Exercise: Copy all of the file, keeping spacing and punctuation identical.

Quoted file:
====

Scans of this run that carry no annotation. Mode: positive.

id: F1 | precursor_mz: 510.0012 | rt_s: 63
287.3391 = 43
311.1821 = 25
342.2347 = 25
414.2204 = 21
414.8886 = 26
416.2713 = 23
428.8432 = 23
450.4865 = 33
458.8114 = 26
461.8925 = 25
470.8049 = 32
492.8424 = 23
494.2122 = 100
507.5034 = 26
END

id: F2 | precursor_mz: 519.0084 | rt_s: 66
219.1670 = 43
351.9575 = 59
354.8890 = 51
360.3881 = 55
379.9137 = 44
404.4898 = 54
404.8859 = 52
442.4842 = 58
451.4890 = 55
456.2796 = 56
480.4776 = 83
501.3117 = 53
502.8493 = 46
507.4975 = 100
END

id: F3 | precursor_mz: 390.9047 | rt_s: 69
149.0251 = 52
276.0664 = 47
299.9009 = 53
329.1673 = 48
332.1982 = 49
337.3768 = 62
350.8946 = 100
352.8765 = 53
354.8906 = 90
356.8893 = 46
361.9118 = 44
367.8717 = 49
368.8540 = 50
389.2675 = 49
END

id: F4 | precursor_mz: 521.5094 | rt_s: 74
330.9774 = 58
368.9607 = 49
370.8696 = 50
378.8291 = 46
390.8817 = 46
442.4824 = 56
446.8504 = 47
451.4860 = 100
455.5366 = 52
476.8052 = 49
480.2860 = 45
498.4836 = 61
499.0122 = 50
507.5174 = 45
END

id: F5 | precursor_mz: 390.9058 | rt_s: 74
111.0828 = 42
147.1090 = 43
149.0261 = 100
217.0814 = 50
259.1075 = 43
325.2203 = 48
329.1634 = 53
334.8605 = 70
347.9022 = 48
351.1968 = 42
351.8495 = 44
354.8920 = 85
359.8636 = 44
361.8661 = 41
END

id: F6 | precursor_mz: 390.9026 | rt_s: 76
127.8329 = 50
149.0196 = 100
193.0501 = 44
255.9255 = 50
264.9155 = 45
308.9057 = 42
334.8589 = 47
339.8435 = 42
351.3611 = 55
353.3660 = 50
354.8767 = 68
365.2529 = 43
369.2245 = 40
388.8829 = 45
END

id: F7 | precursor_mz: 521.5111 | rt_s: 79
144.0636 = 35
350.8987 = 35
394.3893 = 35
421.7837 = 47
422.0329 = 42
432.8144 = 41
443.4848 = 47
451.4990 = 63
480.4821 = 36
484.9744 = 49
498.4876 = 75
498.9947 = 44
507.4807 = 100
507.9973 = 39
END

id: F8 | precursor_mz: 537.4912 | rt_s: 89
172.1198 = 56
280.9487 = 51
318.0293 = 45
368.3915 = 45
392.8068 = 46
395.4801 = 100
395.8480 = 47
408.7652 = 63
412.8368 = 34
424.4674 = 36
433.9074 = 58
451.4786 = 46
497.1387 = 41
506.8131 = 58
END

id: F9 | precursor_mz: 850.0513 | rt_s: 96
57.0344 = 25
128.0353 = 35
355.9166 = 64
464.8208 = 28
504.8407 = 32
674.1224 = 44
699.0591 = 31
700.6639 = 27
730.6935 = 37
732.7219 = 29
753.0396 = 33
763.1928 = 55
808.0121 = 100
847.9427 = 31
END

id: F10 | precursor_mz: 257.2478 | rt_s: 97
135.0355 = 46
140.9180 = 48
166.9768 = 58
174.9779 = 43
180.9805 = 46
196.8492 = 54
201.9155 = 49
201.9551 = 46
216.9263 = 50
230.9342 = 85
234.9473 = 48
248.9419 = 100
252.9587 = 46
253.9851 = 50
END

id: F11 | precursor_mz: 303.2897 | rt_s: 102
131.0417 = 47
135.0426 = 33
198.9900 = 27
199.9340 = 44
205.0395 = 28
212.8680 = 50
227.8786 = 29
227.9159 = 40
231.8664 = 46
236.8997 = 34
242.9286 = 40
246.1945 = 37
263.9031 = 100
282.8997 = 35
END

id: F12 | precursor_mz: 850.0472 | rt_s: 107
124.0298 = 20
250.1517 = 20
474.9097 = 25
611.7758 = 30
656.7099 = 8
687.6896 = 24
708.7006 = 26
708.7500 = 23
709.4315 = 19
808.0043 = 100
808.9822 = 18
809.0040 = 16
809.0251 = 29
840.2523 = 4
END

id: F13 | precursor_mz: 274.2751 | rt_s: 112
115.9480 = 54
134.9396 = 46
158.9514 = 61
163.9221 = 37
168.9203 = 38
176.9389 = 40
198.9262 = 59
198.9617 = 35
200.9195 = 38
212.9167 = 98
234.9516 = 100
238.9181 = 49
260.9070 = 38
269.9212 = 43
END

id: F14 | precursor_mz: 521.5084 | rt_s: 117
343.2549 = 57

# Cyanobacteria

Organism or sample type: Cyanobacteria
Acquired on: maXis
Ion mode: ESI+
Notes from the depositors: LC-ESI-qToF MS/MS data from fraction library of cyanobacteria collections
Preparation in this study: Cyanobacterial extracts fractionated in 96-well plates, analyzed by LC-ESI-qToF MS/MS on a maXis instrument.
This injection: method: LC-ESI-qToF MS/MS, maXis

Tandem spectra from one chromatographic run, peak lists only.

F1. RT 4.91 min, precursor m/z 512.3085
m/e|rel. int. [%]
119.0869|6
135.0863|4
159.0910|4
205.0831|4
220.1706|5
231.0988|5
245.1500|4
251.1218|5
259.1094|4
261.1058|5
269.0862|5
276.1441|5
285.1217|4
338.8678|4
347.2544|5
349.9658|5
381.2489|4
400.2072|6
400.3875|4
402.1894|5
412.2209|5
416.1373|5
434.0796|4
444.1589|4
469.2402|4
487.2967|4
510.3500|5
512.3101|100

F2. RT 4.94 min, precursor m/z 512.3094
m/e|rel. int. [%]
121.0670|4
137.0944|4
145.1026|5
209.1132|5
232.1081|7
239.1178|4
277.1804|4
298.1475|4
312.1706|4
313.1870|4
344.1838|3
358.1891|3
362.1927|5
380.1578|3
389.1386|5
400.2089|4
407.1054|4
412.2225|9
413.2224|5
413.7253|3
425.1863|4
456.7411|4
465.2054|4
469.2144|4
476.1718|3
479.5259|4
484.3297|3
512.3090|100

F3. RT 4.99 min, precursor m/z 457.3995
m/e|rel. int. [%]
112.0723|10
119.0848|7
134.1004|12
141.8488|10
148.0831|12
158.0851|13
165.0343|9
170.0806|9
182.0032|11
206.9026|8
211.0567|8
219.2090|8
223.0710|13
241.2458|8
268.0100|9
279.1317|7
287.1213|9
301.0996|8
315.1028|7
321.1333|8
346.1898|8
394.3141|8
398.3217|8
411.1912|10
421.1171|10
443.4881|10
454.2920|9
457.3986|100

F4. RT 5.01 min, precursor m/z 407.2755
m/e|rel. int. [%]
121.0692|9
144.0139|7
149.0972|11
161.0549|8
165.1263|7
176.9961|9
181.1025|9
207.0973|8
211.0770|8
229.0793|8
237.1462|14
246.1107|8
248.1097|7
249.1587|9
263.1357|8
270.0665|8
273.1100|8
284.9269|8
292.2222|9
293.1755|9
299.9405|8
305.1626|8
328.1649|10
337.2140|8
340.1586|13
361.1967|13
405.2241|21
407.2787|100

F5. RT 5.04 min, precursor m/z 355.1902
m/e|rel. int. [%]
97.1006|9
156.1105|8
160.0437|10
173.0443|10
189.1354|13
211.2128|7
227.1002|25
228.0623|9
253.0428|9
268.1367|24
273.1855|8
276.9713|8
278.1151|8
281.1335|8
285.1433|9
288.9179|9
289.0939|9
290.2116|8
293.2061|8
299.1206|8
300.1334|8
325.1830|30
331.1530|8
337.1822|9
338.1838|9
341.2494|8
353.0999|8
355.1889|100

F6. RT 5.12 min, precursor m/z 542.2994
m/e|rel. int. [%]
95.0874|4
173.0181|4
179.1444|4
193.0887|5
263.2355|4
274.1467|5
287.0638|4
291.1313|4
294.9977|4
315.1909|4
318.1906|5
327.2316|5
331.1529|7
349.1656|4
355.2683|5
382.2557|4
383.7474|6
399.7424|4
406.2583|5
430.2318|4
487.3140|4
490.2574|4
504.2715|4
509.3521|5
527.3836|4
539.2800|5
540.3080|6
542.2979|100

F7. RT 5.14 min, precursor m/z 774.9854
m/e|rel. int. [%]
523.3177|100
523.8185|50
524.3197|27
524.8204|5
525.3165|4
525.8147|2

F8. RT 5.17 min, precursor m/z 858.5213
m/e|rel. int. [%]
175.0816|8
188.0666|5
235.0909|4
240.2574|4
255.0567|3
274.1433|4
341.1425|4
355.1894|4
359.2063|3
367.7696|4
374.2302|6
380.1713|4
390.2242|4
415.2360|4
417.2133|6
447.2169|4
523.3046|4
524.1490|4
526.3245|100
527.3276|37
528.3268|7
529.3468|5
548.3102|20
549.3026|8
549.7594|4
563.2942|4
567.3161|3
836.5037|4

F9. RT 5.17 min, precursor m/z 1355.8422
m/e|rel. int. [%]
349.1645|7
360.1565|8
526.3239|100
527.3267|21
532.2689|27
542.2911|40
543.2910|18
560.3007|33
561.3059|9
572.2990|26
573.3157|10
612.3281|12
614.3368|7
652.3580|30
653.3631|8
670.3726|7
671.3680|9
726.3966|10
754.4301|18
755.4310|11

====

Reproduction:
Scans of this run that carry no annotation. Mode: positive.

id: F1 | precursor_mz: 510.0012 | rt_s: 63
287.3391 = 43
311.1821 = 25
342.2347 = 25
414.2204 = 21
414.8886 = 26
416.2713 = 23
428.8432 = 23
450.4865 = 33
458.8114 = 26
461.8925 = 25
470.8049 = 32
492.8424 = 23
494.2122 = 100
507.5034 = 26
END

id: F2 | precursor_mz: 519.0084 | rt_s: 66
219.1670 = 43
351.9575 = 59
354.8890 = 51
360.3881 = 55
379.9137 = 44
404.4898 = 54
404.8859 = 52
442.4842 = 58
451.4890 = 55
456.2796 = 56
480.4776 = 83
501.3117 = 53
502.8493 = 46
507.4975 = 100
END

id: F3 | precursor_mz: 390.9047 | rt_s: 69
149.0251 = 52
276.0664 = 47
299.9009 = 53
329.1673 = 48
332.1982 = 49
337.3768 = 62
350.8946 = 100
352.8765 = 53
354.8906 = 90
356.8893 = 46
361.9118 = 44
367.8717 = 49
368.8540 = 50
389.2675 = 49
END

id: F4 | precursor_mz: 521.5094 | rt_s: 74
330.9774 = 58
368.9607 = 49
370.8696 = 50
378.8291 = 46
390.8817 = 46
442.4824 = 56
446.8504 = 47
451.4860 = 100
455.5366 = 52
476.8052 = 49
480.2860 = 45
498.4836 = 61
499.0122 = 50
507.5174 = 45
END

id: F5 | precursor_mz: 390.9058 | rt_s: 74
111.0828 = 42
147.1090 = 43
149.0261 = 100
217.0814 = 50
259.1075 = 43
325.2203 = 48
329.1634 = 53
334.8605 = 70
347.9022 = 48
351.1968 = 42
351.8495 = 44
354.8920 = 85
359.8636 = 44
361.8661 = 41
END

id: F6 | precursor_mz: 390.9026 | rt_s: 76
127.8329 = 50
149.0196 = 100
193.0501 = 44
255.9255 = 50
264.9155 = 45
308.9057 = 42
334.8589 = 47
339.8435 = 42
351.3611 = 55
353.3660 = 50
354.8767 = 68
365.2529 = 43
369.2245 = 40
388.8829 = 45
END

id: F7 | precursor_mz: 521.5111 | rt_s: 79
144.0636 = 35
350.8987 = 35
394.3893 = 35
421.7837 = 47
422.0329 = 42
432.8144 = 41
443.4848 = 47
451.4990 = 63
480.4821 = 36
484.9744 = 49
498.4876 = 75
498.9947 = 44
507.4807 = 100
507.9973 = 39
END

id: F8 | precursor_mz: 537.4912 | rt_s: 89
172.1198 = 56
280.9487 = 51
318.0293 = 45
368.3915 = 45
392.8068 = 46
395.4801 = 100
395.8480 = 47
408.7652 = 63
412.8368 = 34
424.4674 = 36
433.9074 = 58
451.4786 = 46
497.1387 = 41
506.8131 = 58
END

id: F9 | precursor_mz: 850.0513 | rt_s: 96
57.0344 = 25
128.0353 = 35
355.9166 = 64
464.8208 = 28
504.8407 = 32
674.1224 = 44
699.0591 = 31
700.6639 = 27
730.6935 = 37
732.7219 = 29
753.0396 = 33
763.1928 = 55
808.0121 = 100
847.9427 = 31
END

id: F10 | precursor_mz: 257.2478 | rt_s: 97
135.0355 = 46
140.9180 = 48
166.9768 = 58
174.9779 = 43
180.9805 = 46
196.8492 = 54
201.9155 = 49
201.9551 = 46
216.9263 = 50
230.9342 = 85
234.9473 = 48
248.9419 = 100
252.9587 = 46
253.9851 = 50
END

id: F11 | precursor_mz: 303.2897 | rt_s: 102
131.0417 = 47
135.0426 = 33
198.9900 = 27
199.9340 = 44
205.0395 = 28
212.8680 = 50
227.8786 = 29
227.9159 = 40
231.8664 = 46
236.8997 = 34
242.9286 = 40
246.1945 = 37
263.9031 = 100
282.8997 = 35
END

id: F12 | precursor_mz: 850.0472 | rt_s: 107
124.0298 = 20
250.1517 = 20
474.9097 = 25
611.7758 = 30
656.7099 = 8
687.6896 = 24
708.7006 = 26
708.7500 = 23
709.4315 = 19
808.0043 = 100
808.9822 = 18
809.0040 = 16
809.0251 = 29
840.2523 = 4
END

id: F13 | precursor_mz: 274.2751 | rt_s: 112
115.9480 = 54
134.9396 = 46
158.9514 = 61
163.9221 = 37
168.9203 = 38
176.9389 = 40
198.9262 = 59
198.9617 = 35
200.9195 = 38
212.9167 = 98
234.9516 = 100
238.9181 = 49
260.9070 = 38
269.9212 = 43
END

id: F14 | precursor_mz: 521.5084 | rt_s: 117
343.2549 = 57

# Cyanobacteria

Organism or sample type: Cyanobacteria
Acquired on: maXis
Ion mode: ESI+
Notes from the depositors: LC-ESI-qToF MS/MS data from fraction library of cyanobacteria collections
Preparation in this study: Cyanobacterial extracts fractionated in 96-well plates, analyzed by LC-ESI-qToF MS/MS on a maXis instrument.
This injection: method: LC-ESI-qToF MS/MS, maXis

Tandem spectra from one chromatographic run, peak lists only.

F1. RT 4.91 min, precursor m/z 512.3085
m/e|rel. int. [%]
119.0869|6
135.0863|4
159.0910|4
205.0831|4
220.1706|5
231.0988|5
245.1500|4
251.1218|5
259.1094|4
261.1058|5
269.0862|5
276.1441|5
285.1217|4
338.8678|4
347.2544|5
349.9658|5
381.2489|4
400.2072|6
400.3875|4
402.1894|5
412.2209|5
416.1373|5
434.0796|4
444.1589|4
469.2402|4
487.2967|4
510.3500|5
512.3101|100

F2. RT 4.94 min, precursor m/z 512.3094
m/e|rel. int. [%]
121.0670|4
137.0944|4
145.1026|5
209.1132|5
232.1081|7
239.1178|4
277.1804|4
298.1475|4
312.1706|4
313.1870|4
344.1838|3
358.1891|3
362.1927|5
380.1578|3
389.1386|5
400.2089|4
407.1054|4
412.2225|9
413.2224|5
413.7253|3
425.1863|4
456.7411|4
465.2054|4
469.2144|4
476.1718|3
479.5259|4
484.3297|3
512.3090|100

F3. RT 4.99 min, precursor m/z 457.3995
m/e|rel. int. [%]
112.0723|10
119.0848|7
134.1004|12
141.8488|10
148.0831|12
158.0851|13
165.0343|9
170.0806|9
182.0032|11
206.9026|8
211.0567|8
219.2090|8
223.0710|13
241.2458|8
268.0100|9
279.1317|7
287.1213|9
301.0996|8
315.1028|7
321.1333|8
346.1898|8
394.3141|8
398.3217|8
411.1912|10
421.1171|10
443.4881|10
454.2920|9
457.3986|100

F4. RT 5.01 min, precursor m/z 407.2755
m/e|rel. int. [%]
121.0692|9
144.0139|7
149.0972|11
161.0549|8
165.1263|7
176.9961|9
181.1025|9
207.0973|8
211.0770|8
229.0793|8
237.1462|14
246.1107|8
248.1097|7
249.1587|9
263.1357|8
270.0665|8
273.1100|8
284.9269|8
292.2222|9
293.1755|9
299.9405|8
305.1626|8
328.1649|10
337.2140|8
340.1586|13
361.1967|13
405.2241|21
407.2787|100

F5. RT 5.04 min, precursor m/z 355.1902
m/e|rel. int. [%]
97.1006|9
156.1105|8
160.0437|10
173.0443|10
189.1354|13
211.2128|7
227.1002|25
228.0623|9
253.0428|9
268.1367|24
273.1855|8
276.9713|8
278.1151|8
281.1335|8
285.1433|9
288.9179|9
289.0939|9
290.2116|8
293.2061|8
299.1206|8
300.1334|8
325.1830|30
331.1530|8
337.1822|9
338.1838|9
341.2494|8
353.0999|8
355.1889|100

F6. RT 5.12 min, precursor m/z 542.2994
m/e|rel. int. [%]
95.0874|4
173.0181|4
179.1444|4
193.0887|5
263.2355|4
274.1467|5
287.0638|4
291.1313|4
294.9977|4
315.1909|4
318.1906|5
327.2316|5
331.1529|7
349.1656|4
355.2683|5
382.2557|4
383.7474|6
399.7424|4
406.2583|5
430.2318|4
487.3140|4
490.2574|4
504.2715|4
509.3521|5
527.3836|4
539.2800|5
540.3080|6
542.2979|100

F7. RT 5.14 min, precursor m/z 774.9854
m/e|rel. int. [%]
523.3177|100
523.8185|50
524.3197|27
524.8204|5
525.3165|4
525.8147|2

F8. RT 5.17 min, precursor m/z 858.5213
m/e|rel. int. [%]
175.0816|8
188.0666|5
235.0909|4
240.2574|4
255.0567|3
274.1433|4
341.1425|4
355.1894|4
359.2063|3
367.7696|4
374.2302|6
380.1713|4
390.2242|4
415.2360|4
417.2133|6
447.2169|4
523.3046|4
524.1490|4
526.3245|100
527.3276|37
528.3268|7
529.3468|5
548.3102|20
549.3026|8
549.7594|4
563.2942|4
567.3161|3
836.5037|4

F9. RT 5.17 min, precursor m/z 1355.8422
m/e|rel. int. [%]
349.1645|7
360.1565|8
526.3239|100
527.3267|21
532.2689|27
542.2911|40
543.2910|18
560.3007|33
561.3059|9
572.2990|26
573.3157|10
612.3281|12
614.3368|7
652.3580|30
653.3631|8
670.3726|7
671.3680|9
726.3966|10
754.4301|18
755.4310|11